• The commissioning agent’s involvement in team meetings, both in pre-construction and construction, provides the subcontractors the chance to understand the role, tasks and expectations of a CxAThe commissioning authority (CxA) is the individual designated to organize, lead, and review the completion of commissioning process activities. The CxA facilitates communication among the owner, designer, and contractor to ensure that complex systems are installed and function in accordance with the owner's project requirements.. Construction teams benefit from learning how the commissioning activities help their job, decrease their onsite presence by taking responsibility for quality control, and reduce contractors’ liability. For example, a malfunctioning air vent, if not commissioned, will eventually be found after months of fault finding and may cause out of pocket expenses for the sub-contractor.


  • Functional testing, in which the whole system, and depending on scope, individual components are tested, is a critical part of commissioning. Observations range from larger scale to very basic, such as diffusersIn an HVAC context, diffusers disperse heating, cooling, or ventilation air as it enters a room, ideally preventing uncomfortable direct currents and in many cases, reducing energy costs and improving indoor air quality (IAQ). In light fixtures, diffusers filter and disperse light. supplying more than 10% of the recommended fan rate, outside air enthalpy sensor placed in a return air flow instead of supply flow, or incorrect temperature sensor settings.


  • LEED documentation can be submitted prior to the final commissioning report being completed, including verification of commissioned systems. A contract to complete these items is sufficient.

Operations & Maintenance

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  • The CxAThe commissioning authority (CxA) is the individual designated to organize, lead, and review the completion of commissioning process activities. The CxA facilitates communication among the owner, designer, and contractor to ensure that complex systems are installed and function in accordance with the owner's project requirements. develops commissioning report including all testing and observations. A Commissioning Report is the final deliverable for the commissioning prerequisite. It lists all the activities carried out, testing results and recommendations. The CxA is available for a final meeting and to discuss all recommendations for clarifications.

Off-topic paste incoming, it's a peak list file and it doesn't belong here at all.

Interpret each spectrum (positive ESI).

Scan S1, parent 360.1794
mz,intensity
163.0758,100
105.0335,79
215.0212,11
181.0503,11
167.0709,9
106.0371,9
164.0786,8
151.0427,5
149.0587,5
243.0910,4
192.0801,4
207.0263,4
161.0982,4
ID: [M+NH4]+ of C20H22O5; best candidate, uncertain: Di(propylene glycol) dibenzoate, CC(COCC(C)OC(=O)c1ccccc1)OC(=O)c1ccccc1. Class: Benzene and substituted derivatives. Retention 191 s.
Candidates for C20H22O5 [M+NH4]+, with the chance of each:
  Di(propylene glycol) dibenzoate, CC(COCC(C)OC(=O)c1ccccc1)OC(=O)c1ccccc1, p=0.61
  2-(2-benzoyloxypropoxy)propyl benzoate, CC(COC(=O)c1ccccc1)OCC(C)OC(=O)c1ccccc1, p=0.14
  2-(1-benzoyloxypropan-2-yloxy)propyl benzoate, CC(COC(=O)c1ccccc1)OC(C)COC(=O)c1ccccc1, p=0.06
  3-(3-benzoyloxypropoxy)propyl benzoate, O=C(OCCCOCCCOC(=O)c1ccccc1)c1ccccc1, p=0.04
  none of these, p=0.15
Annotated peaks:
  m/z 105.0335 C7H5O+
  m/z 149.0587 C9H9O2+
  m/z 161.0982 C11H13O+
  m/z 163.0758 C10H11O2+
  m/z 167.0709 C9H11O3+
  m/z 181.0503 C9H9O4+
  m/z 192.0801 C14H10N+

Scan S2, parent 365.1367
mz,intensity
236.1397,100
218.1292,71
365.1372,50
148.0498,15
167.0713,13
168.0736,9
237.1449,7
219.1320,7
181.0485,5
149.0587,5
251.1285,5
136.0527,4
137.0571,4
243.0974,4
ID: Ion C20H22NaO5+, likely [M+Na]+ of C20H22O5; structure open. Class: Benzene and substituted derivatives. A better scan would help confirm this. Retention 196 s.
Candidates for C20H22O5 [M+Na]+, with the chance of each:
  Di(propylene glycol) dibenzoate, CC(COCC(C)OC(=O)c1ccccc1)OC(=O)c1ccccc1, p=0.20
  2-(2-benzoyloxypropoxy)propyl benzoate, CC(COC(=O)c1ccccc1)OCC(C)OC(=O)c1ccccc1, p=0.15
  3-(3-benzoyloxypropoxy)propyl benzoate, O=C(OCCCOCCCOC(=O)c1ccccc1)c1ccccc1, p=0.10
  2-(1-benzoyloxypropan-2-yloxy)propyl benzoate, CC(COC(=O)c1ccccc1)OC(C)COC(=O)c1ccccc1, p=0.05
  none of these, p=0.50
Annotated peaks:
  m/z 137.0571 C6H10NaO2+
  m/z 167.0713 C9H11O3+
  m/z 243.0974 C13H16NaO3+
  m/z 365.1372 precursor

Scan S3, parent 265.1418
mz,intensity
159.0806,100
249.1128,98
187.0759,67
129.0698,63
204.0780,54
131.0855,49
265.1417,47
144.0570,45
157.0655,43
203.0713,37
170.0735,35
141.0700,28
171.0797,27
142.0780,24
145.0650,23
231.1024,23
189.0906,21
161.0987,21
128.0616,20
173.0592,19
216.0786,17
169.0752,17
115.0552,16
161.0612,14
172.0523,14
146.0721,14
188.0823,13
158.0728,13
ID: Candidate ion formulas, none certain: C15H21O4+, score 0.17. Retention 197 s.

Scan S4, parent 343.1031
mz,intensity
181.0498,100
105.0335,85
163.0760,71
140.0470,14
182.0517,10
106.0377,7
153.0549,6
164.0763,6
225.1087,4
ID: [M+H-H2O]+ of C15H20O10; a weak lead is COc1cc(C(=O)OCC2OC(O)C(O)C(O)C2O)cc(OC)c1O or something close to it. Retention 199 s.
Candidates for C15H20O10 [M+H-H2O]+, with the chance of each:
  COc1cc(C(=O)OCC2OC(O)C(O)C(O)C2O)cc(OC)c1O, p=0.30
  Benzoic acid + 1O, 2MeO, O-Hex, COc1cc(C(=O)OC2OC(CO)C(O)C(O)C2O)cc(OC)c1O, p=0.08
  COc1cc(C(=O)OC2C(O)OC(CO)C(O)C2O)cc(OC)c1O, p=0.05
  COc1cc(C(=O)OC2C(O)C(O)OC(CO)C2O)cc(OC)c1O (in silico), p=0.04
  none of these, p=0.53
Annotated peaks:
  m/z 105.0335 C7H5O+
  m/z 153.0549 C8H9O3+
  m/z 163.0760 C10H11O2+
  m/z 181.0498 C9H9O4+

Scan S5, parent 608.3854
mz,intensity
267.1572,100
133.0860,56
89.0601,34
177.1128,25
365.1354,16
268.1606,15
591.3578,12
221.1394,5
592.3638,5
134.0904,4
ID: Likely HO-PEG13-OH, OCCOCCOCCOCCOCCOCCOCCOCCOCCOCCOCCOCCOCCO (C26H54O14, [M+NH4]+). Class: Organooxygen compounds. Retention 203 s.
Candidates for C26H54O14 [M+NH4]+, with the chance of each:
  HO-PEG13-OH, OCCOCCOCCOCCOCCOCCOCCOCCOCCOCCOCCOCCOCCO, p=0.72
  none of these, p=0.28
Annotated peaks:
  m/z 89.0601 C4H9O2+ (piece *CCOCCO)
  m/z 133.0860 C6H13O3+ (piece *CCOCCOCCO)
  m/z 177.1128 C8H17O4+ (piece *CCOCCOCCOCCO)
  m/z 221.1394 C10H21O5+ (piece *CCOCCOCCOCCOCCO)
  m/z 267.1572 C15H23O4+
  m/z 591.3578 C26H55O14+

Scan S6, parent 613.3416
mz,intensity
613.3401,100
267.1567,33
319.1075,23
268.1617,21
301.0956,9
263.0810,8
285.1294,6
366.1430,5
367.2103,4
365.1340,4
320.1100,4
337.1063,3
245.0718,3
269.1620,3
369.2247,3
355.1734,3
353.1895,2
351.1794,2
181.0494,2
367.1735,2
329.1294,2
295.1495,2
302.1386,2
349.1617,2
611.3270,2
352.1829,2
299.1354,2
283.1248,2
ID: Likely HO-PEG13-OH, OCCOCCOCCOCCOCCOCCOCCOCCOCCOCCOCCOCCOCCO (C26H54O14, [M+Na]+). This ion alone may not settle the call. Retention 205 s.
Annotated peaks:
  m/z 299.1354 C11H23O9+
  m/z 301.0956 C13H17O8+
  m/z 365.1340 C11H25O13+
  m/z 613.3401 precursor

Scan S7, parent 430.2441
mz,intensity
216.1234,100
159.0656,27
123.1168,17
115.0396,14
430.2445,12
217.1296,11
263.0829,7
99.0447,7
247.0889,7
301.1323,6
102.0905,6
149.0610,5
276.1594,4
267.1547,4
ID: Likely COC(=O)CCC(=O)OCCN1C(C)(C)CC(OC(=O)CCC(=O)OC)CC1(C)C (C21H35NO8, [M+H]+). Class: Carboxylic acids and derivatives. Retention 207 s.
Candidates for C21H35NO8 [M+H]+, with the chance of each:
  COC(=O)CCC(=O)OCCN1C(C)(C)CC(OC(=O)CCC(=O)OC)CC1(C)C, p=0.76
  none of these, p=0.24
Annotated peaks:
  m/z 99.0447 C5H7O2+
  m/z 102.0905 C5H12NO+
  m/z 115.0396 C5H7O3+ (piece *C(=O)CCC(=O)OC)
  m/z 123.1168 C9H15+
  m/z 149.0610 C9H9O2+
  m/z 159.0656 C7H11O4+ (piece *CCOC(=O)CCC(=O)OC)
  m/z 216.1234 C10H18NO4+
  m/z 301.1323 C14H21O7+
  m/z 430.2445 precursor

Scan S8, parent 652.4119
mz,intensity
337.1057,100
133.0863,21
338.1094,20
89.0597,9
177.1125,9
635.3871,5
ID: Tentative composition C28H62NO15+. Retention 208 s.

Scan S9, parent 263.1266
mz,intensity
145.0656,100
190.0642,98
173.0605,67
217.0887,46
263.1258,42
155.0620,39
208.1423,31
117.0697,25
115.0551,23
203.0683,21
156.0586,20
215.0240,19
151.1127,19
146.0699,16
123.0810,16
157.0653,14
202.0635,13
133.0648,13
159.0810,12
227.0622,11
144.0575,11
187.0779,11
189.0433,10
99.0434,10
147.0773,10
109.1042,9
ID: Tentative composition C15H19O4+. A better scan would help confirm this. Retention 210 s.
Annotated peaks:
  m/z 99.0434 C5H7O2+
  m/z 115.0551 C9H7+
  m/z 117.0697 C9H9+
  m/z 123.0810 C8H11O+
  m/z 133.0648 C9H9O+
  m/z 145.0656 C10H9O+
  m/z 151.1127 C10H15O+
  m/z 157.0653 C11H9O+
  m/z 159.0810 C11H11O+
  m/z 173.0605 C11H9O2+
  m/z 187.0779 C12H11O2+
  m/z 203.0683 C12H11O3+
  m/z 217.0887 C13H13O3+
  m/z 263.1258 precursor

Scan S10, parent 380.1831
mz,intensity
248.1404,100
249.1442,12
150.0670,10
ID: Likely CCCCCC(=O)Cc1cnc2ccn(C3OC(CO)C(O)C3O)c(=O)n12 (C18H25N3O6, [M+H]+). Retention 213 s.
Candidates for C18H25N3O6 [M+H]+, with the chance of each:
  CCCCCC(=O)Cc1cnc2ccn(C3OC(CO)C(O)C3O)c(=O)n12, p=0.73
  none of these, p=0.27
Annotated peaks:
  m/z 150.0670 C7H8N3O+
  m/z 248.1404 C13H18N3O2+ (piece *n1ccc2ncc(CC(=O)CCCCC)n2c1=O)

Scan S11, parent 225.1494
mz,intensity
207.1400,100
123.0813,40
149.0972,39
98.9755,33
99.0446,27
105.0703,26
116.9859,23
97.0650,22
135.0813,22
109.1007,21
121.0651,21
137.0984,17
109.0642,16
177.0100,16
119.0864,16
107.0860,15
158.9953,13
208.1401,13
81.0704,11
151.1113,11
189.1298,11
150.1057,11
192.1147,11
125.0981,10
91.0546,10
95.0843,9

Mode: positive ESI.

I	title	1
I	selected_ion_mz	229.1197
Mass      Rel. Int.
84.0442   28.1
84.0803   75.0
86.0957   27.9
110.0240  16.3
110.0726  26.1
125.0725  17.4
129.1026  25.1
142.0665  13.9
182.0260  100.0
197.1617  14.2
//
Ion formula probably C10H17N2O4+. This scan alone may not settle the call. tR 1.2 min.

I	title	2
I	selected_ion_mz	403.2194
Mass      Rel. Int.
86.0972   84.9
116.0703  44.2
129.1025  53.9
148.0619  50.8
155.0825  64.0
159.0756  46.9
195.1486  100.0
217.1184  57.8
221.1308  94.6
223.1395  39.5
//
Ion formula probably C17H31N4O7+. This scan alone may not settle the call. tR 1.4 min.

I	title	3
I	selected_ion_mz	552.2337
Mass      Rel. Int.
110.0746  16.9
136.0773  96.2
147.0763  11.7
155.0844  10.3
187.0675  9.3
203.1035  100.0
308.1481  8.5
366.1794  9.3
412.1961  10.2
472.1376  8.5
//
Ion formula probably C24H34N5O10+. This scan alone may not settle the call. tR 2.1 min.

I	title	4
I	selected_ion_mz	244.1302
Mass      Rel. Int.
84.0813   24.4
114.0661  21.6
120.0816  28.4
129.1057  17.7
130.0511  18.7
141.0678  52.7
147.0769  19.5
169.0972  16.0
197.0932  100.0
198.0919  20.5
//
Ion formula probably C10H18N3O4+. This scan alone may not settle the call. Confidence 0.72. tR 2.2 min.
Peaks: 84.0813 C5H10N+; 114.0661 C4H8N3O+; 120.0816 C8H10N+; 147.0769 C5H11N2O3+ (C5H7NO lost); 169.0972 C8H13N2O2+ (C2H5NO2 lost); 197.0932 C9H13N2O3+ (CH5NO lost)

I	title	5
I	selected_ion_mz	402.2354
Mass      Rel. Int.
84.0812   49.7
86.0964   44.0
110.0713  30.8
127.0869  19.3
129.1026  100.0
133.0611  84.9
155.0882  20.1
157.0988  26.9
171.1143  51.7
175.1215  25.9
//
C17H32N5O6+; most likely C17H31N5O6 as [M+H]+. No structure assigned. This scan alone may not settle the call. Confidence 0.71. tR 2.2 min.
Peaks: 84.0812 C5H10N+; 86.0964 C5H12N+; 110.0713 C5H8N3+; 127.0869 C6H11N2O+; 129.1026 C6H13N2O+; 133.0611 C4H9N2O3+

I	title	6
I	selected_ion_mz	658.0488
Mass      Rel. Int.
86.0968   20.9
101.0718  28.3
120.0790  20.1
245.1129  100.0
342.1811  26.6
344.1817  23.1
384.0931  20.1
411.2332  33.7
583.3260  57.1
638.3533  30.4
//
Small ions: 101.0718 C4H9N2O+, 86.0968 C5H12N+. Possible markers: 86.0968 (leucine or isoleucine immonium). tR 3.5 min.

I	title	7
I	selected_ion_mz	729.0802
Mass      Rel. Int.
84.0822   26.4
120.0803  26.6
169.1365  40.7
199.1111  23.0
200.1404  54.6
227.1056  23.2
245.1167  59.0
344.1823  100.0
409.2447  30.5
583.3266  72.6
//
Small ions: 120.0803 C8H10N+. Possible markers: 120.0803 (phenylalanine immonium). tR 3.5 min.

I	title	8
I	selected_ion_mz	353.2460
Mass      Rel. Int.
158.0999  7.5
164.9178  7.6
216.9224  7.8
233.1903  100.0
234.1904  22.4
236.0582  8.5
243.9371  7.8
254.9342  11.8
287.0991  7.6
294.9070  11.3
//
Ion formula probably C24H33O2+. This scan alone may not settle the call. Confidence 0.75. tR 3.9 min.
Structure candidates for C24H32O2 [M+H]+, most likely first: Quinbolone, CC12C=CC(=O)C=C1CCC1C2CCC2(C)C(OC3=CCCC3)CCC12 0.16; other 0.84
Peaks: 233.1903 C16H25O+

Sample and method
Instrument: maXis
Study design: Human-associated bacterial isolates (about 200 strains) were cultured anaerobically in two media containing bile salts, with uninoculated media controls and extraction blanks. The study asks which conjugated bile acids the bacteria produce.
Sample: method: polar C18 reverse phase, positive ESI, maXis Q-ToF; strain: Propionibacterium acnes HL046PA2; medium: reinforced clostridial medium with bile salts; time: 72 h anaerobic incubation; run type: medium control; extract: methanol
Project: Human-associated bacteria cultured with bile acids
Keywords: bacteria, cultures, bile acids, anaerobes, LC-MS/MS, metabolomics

• LEED compliance does not require the implementation of commissioning report recommendations, but after having paid the commissioning exercise, not implementing the recommendations would be a waste of money.


  • Commissioning agent with BAS metersThe commissioning agent checks the meters installed on the building monitoring system. YRG PhotoCommissioning supports a smooth transition from design into operations by avoiding future change orders. It ensures the equipment is installed per manufacturer’s instructions and aligned with the design intentA written document that details the ideas, concepts, and criteria that are determined by the owner to be important to the success of the project.. It reduces waste of energy and money due to incorrect control settings or system settings that aren’t fully optimized.


  • If pursuing IEQc7.2: Thermal Comfort—Verification, including a user survey on thermal comfort issues, the results can be discussed with the CxAThe commissioning authority (CxA) is the individual designated to organize, lead, and review the completion of commissioning process activities. The CxA facilitates communication among the owner, designer, and contractor to ensure that complex systems are installed and function in accordance with the owner's project requirements. to identify any problems. The user survey can be scheduled before the CxA visits to get the results available on time.